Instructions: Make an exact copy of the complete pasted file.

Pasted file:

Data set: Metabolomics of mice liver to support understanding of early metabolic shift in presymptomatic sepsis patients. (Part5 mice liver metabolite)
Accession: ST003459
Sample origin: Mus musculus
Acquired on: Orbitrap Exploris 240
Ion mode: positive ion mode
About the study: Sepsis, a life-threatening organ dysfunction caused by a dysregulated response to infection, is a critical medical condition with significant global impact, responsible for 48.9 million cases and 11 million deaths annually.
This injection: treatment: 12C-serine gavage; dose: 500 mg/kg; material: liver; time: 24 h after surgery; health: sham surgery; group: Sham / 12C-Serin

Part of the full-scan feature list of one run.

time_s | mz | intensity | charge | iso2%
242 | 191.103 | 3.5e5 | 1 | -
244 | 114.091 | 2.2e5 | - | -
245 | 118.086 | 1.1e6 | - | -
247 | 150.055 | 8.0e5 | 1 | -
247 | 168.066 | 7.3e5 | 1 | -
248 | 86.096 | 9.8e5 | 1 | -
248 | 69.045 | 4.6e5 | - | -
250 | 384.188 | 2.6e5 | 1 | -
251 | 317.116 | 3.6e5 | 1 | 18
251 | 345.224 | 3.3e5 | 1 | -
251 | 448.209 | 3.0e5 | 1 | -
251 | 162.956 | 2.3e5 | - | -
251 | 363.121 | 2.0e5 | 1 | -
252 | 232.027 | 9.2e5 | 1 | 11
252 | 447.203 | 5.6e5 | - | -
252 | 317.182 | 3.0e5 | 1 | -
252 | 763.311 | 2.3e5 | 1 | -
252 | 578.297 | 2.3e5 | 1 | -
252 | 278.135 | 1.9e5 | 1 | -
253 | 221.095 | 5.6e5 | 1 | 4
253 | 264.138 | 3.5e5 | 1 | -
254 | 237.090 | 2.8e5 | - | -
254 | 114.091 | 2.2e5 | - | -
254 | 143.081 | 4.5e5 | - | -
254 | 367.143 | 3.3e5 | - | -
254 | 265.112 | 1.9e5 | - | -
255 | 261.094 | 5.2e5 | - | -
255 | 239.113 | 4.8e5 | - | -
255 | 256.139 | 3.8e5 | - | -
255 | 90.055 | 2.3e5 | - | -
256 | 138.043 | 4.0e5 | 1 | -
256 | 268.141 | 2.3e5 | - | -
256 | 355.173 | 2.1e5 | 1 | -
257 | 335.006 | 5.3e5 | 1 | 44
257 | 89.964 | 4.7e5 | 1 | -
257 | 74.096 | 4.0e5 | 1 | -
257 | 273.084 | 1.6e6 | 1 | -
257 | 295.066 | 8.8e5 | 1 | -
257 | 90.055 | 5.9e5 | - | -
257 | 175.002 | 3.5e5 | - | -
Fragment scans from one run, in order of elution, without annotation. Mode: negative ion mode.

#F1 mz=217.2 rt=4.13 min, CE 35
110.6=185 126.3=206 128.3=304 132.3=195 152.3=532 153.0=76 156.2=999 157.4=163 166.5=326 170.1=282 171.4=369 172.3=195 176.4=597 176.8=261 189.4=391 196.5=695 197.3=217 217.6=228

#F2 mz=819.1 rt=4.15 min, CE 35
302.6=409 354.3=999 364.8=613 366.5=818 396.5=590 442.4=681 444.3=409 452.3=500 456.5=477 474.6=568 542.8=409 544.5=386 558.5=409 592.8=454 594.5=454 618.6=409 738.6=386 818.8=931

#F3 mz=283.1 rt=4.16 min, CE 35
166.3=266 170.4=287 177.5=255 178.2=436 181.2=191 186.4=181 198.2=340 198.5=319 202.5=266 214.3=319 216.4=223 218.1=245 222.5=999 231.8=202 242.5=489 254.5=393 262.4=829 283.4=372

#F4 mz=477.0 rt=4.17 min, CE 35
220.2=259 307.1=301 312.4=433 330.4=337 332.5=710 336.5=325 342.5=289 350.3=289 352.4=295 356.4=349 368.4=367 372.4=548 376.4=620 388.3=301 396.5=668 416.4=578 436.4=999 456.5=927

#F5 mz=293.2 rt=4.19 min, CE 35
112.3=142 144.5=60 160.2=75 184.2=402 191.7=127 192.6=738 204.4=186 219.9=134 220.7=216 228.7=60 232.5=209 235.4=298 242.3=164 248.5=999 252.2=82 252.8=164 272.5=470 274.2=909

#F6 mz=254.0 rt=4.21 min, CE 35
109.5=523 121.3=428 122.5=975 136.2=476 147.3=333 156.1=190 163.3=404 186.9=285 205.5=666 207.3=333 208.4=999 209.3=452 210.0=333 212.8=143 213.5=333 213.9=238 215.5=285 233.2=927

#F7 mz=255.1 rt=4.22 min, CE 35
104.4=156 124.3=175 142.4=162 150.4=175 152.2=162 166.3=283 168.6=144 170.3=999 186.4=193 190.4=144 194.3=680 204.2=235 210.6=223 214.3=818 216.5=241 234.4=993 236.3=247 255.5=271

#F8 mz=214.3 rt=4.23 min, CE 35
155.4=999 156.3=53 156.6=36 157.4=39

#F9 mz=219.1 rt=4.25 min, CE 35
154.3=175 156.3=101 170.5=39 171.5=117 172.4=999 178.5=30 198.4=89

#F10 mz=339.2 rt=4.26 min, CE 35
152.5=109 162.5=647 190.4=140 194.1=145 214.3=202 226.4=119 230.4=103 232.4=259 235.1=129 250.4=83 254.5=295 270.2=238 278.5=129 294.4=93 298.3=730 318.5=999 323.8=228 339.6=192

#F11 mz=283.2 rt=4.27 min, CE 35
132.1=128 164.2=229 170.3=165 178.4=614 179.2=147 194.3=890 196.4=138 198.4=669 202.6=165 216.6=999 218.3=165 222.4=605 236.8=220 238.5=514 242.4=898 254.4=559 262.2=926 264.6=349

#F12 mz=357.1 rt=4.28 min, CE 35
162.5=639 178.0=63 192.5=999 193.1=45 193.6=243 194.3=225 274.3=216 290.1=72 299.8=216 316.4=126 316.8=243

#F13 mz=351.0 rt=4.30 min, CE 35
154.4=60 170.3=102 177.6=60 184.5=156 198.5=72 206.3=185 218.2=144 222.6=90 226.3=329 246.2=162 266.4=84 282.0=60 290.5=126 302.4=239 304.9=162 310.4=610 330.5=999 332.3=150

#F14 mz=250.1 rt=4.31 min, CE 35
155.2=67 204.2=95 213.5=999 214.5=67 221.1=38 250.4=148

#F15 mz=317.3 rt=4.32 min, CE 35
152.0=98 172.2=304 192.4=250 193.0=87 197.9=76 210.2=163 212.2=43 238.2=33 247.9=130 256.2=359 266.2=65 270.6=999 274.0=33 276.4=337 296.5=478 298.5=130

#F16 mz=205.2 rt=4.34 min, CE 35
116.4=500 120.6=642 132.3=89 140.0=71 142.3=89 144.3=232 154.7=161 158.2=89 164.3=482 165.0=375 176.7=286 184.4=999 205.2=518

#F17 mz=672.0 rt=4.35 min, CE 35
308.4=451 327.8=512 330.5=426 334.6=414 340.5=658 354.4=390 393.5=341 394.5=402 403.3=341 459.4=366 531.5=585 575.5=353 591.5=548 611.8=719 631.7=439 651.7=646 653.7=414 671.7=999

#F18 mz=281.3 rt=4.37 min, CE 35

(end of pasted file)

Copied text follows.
Data set: Metabolomics of mice liver to support understanding of early metabolic shift in presymptomatic sepsis patients. (Part5 mice liver metabolite)
Accession: ST003459
Sample origin: Mus musculus
Acquired on: Orbitrap Exploris 240
Ion mode: positive ion mode
About the study: Sepsis, a life-threatening organ dysfunction caused by a dysregulated response to infection, is a critical medical condition with significant global impact, responsible for 48.9 million cases and 11 million deaths annually.
This injection: treatment: 12C-serine gavage; dose: 500 mg/kg; material: liver; time: 24 h after surgery; health: sham surgery; group: Sham / 12C-Serin

Part of the full-scan feature list of one run.

time_s | mz | intensity | charge | iso2%
242 | 191.103 | 3.5e5 | 1 | -
244 | 114.091 | 2.2e5 | - | -
245 | 118.086 | 1.1e6 | - | -
247 | 150.055 | 8.0e5 | 1 | -
247 | 168.066 | 7.3e5 | 1 | -
248 | 86.096 | 9.8e5 | 1 | -
248 | 69.045 | 4.6e5 | - | -
250 | 384.188 | 2.6e5 | 1 | -
251 | 317.116 | 3.6e5 | 1 | 18
251 | 345.224 | 3.3e5 | 1 | -
251 | 448.209 | 3.0e5 | 1 | -
251 | 162.956 | 2.3e5 | - | -
251 | 363.121 | 2.0e5 | 1 | -
252 | 232.027 | 9.2e5 | 1 | 11
252 | 447.203 | 5.6e5 | - | -
252 | 317.182 | 3.0e5 | 1 | -
252 | 763.311 | 2.3e5 | 1 | -
252 | 578.297 | 2.3e5 | 1 | -
252 | 278.135 | 1.9e5 | 1 | -
253 | 221.095 | 5.6e5 | 1 | 4
253 | 264.138 | 3.5e5 | 1 | -
254 | 237.090 | 2.8e5 | - | -
254 | 114.091 | 2.2e5 | - | -
254 | 143.081 | 4.5e5 | - | -
254 | 367.143 | 3.3e5 | - | -
254 | 265.112 | 1.9e5 | - | -
255 | 261.094 | 5.2e5 | - | -
255 | 239.113 | 4.8e5 | - | -
255 | 256.139 | 3.8e5 | - | -
255 | 90.055 | 2.3e5 | - | -
256 | 138.043 | 4.0e5 | 1 | -
256 | 268.141 | 2.3e5 | - | -
256 | 355.173 | 2.1e5 | 1 | -
257 | 335.006 | 5.3e5 | 1 | 44
257 | 89.964 | 4.7e5 | 1 | -
257 | 74.096 | 4.0e5 | 1 | -
257 | 273.084 | 1.6e6 | 1 | -
257 | 295.066 | 8.8e5 | 1 | -
257 | 90.055 | 5.9e5 | - | -
257 | 175.002 | 3.5e5 | - | -
Fragment scans from one run, in order of elution, without annotation. Mode: negative ion mode.

#F1 mz=217.2 rt=4.13 min, CE 35
110.6=185 126.3=206 128.3=304 132.3=195 152.3=532 153.0=76 156.2=999 157.4=163 166.5=326 170.1=282 171.4=369 172.3=195 176.4=597 176.8=261 189.4=391 196.5=695 197.3=217 217.6=228

#F2 mz=819.1 rt=4.15 min, CE 35
302.6=409 354.3=999 364.8=613 366.5=818 396.5=590 442.4=681 444.3=409 452.3=500 456.5=477 474.6=568 542.8=409 544.5=386 558.5=409 592.8=454 594.5=454 618.6=409 738.6=386 818.8=931

#F3 mz=283.1 rt=4.16 min, CE 35
166.3=266 170.4=287 177.5=255 178.2=436 181.2=191 186.4=181 198.2=340 198.5=319 202.5=266 214.3=319 216.4=223 218.1=245 222.5=999 231.8=202 242.5=489 254.5=393 262.4=829 283.4=372

#F4 mz=477.0 rt=4.17 min, CE 35
220.2=259 307.1=301 312.4=433 330.4=337 332.5=710 336.5=325 342.5=289 350.3=289 352.4=295 356.4=349 368.4=367 372.4=548 376.4=620 388.3=301 396.5=668 416.4=578 436.4=999 456.5=927

#F5 mz=293.2 rt=4.19 min, CE 35
112.3=142 144.5=60 160.2=75 184.2=402 191.7=127 192.6=738 204.4=186 219.9=134 220.7=216 228.7=60 232.5=209 235.4=298 242.3=164 248.5=999 252.2=82 252.8=164 272.5=470 274.2=909

#F6 mz=254.0 rt=4.21 min, CE 35
109.5=523 121.3=428 122.5=975 136.2=476 147.3=333 156.1=190 163.3=404 186.9=285 205.5=666 207.3=333 208.4=999 209.3=452 210.0=333 212.8=143 213.5=333 213.9=238 215.5=285 233.2=927

#F7 mz=255.1 rt=4.22 min, CE 35
104.4=156 124.3=175 142.4=162 150.4=175 152.2=162 166.3=283 168.6=144 170.3=999 186.4=193 190.4=144 194.3=680 204.2=235 210.6=223 214.3=818 216.5=241 234.4=993 236.3=247 255.5=271

#F8 mz=214.3 rt=4.23 min, CE 35
155.4=999 156.3=53 156.6=36 157.4=39

#F9 mz=219.1 rt=4.25 min, CE 35
154.3=175 156.3=101 170.5=39 171.5=117 172.4=999 178.5=30 198.4=89

#F10 mz=339.2 rt=4.26 min, CE 35
152.5=109 162.5=647 190.4=140 194.1=145 214.3=202 226.4=119 230.4=103 232.4=259 235.1=129 250.4=83 254.5=295 270.2=238 278.5=129 294.4=93 298.3=730 318.5=999 323.8=228 339.6=192

#F11 mz=283.2 rt=4.27 min, CE 35
132.1=128 164.2=229 170.3=165 178.4=614 179.2=147 194.3=890 196.4=138 198.4=669 202.6=165 216.6=999 218.3=165 222.4=605 236.8=220 238.5=514 242.4=898 254.4=559 262.2=926 264.6=349

#F12 mz=357.1 rt=4.28 min, CE 35
162.5=639 178.0=63 192.5=999 193.1=45 193.6=243 194.3=225 274.3=216 290.1=72 299.8=216 316.4=126 316.8=243

#F13 mz=351.0 rt=4.30 min, CE 35
154.4=60 170.3=102 177.6=60 184.5=156 198.5=72 206.3=185 218.2=144 222.6=90 226.3=329 246.2=162 266.4=84 282.0=60 290.5=126 302.4=239 304.9=162 310.4=610 330.5=999 332.3=150

#F14 mz=250.1 rt=4.31 min, CE 35
155.2=67 204.2=95 213.5=999 214.5=67 221.1=38 250.4=148

#F15 mz=317.3 rt=4.32 min, CE 35
152.0=98 172.2=304 192.4=250 193.0=87 197.9=76 210.2=163 212.2=43 238.2=33 247.9=130 256.2=359 266.2=65 270.6=999 274.0=33 276.4=337 296.5=478 298.5=130

#F16 mz=205.2 rt=4.34 min, CE 35
116.4=500 120.6=642 132.3=89 140.0=71 142.3=89 144.3=232 154.7=161 158.2=89 164.3=482 165.0=375 176.7=286 184.4=999 205.2=518

#F17 mz=672.0 rt=4.35 min, CE 35
308.4=451 327.8=512 330.5=426 334.6=414 340.5=658 354.4=390 393.5=341 394.5=402 403.3=341 459.4=366 531.5=585 575.5=353 591.5=548 611.8=719 631.7=439 651.7=646 653.7=414 671.7=999

#F18 mz=281.3 rt=4.37 min, CE 35